For a full description of each project and images, please visit http://museums.bankofamerica.com/arts/ArtConservation.aspx.
Born in 1927, John Chamberlain is best known for creating vibrantly colored sculptures from crushed, twisted and bent automobile parts. He used such found metal pieces as raw materials, shaping them at will, adding paint and welding the finished compositions to preserve their stability. Despite the heavy and unyielding character of the materials, Chamberlain’s work achieves a lyrical quality, improbably light and poetic.
While Chamberlain’s works are made from strong industrial materials, they possess inherent vulnerabilities. Manifold deterioration issues arise from the combination of age and method of assembly. Restoration will address flaking automotive paint, metal fatigue and corrosion, broken welds, missing or damaged parts and residual thick grime and dirt.
The Menil will treat the 12 pieces in consultation with the artist’s studio, developing conservation techniques suited to Chamberlain’s aesthetic and philosophy. The first two Menil works to be treated—Nanoweap (1969), Rooster Starfoot (1976) —are currently on view in a major retrospective of the artist’s work, John Chamberlain: Choices, organized by the Solomon R. Guggenheim Museum, New York (February 24- May 13, 2012). The exhibition will then travel to the Guggenheim Museum Bilbao in the summer of 2013.
The Menil Collection
The Menil Collection — which celebrates its 25th anniversary this year — is widely considered one of the most important privately assembled collections of the twentieth century. The Menil’s holdings, ranging from the prehistoric to art of the present day, are housed in a modern landmark designed by the renowned architect Renzo Piano. In the quarter-century since it opened to the public, the Menil has established an international reputation for presenting acclaimed exhibitions and producing many scholarly publications; pioneering partnerships with other cultural and educational institutions across Houston, Texas and the United States; and conducting groundbreaking research in the conservation of modern and contemporary art. The Menil charges no admission fees.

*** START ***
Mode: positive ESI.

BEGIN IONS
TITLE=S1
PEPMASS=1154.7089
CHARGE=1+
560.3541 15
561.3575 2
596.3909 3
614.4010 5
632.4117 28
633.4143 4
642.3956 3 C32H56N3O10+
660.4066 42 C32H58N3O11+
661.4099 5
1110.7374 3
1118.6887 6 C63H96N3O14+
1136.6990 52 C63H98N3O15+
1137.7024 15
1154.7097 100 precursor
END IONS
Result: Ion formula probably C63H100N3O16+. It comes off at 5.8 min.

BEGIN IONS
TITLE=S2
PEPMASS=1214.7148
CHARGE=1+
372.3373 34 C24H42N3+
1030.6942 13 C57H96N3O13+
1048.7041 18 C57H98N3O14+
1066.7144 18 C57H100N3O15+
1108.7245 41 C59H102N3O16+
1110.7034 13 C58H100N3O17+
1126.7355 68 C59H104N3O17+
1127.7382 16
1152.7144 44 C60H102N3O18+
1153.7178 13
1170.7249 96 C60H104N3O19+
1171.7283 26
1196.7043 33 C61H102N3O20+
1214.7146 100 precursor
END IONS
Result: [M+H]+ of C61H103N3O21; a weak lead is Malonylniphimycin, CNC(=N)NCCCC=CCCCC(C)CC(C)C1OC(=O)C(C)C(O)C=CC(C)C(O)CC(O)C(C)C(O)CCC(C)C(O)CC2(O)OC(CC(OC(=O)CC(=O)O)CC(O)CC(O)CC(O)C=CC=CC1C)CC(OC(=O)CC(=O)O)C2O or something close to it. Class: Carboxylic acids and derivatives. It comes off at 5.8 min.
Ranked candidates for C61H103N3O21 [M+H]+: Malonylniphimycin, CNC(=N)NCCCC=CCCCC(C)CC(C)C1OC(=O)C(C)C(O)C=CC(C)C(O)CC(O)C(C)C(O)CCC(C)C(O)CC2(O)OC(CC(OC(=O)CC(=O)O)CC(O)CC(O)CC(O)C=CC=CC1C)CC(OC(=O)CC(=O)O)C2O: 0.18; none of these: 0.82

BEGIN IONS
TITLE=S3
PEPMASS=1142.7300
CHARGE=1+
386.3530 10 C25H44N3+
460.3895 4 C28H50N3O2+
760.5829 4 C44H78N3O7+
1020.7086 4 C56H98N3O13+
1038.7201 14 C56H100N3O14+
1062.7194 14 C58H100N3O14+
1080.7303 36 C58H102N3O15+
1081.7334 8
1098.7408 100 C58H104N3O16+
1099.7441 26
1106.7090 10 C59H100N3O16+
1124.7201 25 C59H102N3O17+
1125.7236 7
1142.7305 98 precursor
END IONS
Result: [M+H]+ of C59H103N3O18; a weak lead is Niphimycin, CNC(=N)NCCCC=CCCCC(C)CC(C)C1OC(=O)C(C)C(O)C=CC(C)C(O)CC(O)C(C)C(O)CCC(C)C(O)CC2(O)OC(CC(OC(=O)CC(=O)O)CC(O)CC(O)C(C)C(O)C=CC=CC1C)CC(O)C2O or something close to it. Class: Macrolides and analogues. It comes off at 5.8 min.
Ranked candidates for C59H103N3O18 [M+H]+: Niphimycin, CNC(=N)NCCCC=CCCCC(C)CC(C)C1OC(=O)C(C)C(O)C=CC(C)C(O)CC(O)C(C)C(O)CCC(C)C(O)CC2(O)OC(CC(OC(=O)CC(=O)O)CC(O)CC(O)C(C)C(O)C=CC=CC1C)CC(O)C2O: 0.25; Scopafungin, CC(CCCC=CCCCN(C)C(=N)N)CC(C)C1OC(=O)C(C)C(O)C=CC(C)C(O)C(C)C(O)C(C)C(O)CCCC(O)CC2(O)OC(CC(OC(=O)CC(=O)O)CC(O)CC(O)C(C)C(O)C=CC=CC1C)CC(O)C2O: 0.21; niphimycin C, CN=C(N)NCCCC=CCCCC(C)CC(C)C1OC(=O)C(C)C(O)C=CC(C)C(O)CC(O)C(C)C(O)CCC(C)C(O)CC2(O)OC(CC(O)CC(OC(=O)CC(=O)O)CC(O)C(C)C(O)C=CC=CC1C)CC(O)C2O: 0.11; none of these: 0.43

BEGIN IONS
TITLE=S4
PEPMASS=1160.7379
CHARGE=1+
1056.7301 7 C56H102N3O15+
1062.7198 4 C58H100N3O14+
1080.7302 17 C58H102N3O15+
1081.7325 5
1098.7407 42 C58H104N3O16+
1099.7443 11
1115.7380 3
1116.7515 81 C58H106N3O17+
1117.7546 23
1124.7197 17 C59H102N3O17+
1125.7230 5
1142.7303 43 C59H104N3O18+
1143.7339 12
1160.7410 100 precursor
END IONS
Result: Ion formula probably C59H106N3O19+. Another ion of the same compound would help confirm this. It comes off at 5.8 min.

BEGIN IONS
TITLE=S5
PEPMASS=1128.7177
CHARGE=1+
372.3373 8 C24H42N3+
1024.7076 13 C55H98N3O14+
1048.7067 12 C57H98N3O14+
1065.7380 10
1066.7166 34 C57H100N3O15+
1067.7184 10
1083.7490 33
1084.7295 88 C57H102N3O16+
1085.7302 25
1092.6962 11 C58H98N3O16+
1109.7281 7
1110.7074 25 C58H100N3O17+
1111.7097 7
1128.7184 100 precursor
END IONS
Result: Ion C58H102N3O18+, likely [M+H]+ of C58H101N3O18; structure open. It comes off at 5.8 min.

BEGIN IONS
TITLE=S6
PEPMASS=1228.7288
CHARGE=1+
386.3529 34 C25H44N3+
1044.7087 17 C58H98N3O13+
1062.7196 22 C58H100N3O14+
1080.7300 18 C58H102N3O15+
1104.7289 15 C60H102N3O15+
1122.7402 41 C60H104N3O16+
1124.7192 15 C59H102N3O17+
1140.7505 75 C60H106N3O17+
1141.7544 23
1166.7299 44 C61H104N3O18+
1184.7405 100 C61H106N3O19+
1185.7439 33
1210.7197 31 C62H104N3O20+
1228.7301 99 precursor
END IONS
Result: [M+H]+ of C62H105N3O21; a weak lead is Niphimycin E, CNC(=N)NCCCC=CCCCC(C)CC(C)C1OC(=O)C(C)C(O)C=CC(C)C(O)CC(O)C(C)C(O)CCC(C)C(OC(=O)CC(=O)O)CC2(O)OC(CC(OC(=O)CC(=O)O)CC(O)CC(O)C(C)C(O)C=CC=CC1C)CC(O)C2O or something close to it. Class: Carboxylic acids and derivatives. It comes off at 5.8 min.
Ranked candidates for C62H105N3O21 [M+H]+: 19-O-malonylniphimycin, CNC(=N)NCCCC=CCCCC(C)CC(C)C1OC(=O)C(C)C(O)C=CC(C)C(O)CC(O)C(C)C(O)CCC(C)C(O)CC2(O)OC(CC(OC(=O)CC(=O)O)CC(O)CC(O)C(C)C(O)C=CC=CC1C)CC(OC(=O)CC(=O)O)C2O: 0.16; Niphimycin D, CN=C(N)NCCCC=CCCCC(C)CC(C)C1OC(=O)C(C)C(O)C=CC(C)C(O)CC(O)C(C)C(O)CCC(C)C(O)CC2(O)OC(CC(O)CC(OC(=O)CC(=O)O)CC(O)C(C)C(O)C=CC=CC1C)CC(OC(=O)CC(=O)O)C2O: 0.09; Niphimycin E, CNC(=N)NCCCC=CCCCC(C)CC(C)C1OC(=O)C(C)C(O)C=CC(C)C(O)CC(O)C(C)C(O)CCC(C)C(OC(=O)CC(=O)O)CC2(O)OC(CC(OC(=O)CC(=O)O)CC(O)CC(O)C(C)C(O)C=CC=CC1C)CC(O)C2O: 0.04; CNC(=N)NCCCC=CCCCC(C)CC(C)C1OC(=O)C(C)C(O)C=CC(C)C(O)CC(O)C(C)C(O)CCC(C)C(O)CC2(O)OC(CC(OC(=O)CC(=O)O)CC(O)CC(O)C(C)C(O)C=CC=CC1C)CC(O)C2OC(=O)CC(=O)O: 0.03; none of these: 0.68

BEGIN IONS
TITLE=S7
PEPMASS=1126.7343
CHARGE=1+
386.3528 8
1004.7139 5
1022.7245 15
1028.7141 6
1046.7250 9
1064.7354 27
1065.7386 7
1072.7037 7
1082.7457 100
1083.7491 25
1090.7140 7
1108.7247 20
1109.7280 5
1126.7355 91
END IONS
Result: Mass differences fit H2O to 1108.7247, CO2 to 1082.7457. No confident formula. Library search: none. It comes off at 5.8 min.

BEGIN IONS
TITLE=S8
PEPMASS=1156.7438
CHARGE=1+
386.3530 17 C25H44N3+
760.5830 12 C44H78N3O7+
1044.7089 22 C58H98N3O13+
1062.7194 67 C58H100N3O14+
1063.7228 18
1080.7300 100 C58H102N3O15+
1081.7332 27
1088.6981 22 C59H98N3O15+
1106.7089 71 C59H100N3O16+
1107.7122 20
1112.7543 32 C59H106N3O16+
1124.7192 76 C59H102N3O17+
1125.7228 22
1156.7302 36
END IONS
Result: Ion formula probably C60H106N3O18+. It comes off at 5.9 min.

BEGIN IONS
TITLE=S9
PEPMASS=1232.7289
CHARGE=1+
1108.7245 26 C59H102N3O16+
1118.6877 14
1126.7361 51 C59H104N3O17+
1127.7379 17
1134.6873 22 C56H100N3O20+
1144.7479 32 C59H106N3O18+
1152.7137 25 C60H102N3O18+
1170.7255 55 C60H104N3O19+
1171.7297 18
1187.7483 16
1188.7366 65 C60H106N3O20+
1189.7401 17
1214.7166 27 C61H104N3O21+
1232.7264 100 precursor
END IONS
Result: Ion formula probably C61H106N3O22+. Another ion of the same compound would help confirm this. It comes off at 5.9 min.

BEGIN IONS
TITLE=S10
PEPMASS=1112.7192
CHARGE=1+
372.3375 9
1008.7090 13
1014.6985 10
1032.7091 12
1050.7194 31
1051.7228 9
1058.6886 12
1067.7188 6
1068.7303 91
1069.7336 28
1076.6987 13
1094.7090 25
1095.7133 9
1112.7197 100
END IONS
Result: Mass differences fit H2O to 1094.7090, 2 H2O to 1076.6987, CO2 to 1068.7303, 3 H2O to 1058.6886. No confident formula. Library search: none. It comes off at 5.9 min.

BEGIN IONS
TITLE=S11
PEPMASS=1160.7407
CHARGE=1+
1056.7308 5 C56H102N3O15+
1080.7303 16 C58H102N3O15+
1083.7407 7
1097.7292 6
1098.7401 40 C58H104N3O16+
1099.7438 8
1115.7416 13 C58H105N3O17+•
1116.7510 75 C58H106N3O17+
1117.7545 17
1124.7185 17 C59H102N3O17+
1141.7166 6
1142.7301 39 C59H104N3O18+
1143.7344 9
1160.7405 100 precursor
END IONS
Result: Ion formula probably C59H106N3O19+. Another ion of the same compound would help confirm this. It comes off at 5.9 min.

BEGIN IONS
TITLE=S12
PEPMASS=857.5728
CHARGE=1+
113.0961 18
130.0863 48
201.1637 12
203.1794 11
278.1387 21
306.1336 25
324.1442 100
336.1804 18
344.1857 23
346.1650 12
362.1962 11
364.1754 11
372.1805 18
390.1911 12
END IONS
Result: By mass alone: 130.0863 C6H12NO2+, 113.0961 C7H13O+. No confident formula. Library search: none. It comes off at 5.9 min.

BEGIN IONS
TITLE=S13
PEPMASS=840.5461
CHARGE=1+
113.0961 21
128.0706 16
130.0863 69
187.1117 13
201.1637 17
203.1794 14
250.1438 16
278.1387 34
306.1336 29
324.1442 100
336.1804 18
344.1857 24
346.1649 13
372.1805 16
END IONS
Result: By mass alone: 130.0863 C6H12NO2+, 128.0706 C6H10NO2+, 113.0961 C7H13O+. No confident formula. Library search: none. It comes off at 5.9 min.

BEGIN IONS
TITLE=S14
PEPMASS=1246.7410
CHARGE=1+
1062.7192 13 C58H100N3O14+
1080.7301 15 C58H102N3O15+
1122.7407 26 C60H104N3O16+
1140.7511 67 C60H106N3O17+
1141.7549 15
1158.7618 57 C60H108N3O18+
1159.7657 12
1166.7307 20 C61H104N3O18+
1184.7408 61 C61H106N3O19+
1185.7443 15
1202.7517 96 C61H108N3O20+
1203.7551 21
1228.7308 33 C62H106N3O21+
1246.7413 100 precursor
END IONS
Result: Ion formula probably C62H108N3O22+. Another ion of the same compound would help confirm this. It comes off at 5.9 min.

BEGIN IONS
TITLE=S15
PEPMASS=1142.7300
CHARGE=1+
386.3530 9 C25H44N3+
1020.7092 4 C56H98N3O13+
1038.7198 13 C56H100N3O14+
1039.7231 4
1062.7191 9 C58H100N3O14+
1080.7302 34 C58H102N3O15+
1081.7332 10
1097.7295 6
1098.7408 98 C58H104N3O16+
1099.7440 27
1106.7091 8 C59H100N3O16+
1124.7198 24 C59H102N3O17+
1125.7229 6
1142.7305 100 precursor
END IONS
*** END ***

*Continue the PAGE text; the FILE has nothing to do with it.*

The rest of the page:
Bank of America and the Arts
As one of the world’s largest financial institutions and a major supporter of arts and culture, Bank of America has a vested interest and plays a meaningful role in the international dialogue on cultural understanding. As a global company, Bank of America demonstrates its commitment to the arts by supporting such efforts as after-school arts programs, programs to conserve artistic heritage as well as a campaign to encourage museum attendance. Bank of America offers customers free access to more than 150 of the nation’s finest cultural institutions through its acclaimed Museums on Us® program, while Art in our Communities® shares exhibits from the company’s corporate collection with communities across the globe through local museum partners. The Bank of America Charitable Foundation also provides philanthropic support to museums, theaters and other arts-related nonprofits to expand their services and offerings to schools and communities. Bank of America partners with more than 5,000 arts institutions worldwide. http://museums.bankofamerica.com/arts/Default.aspx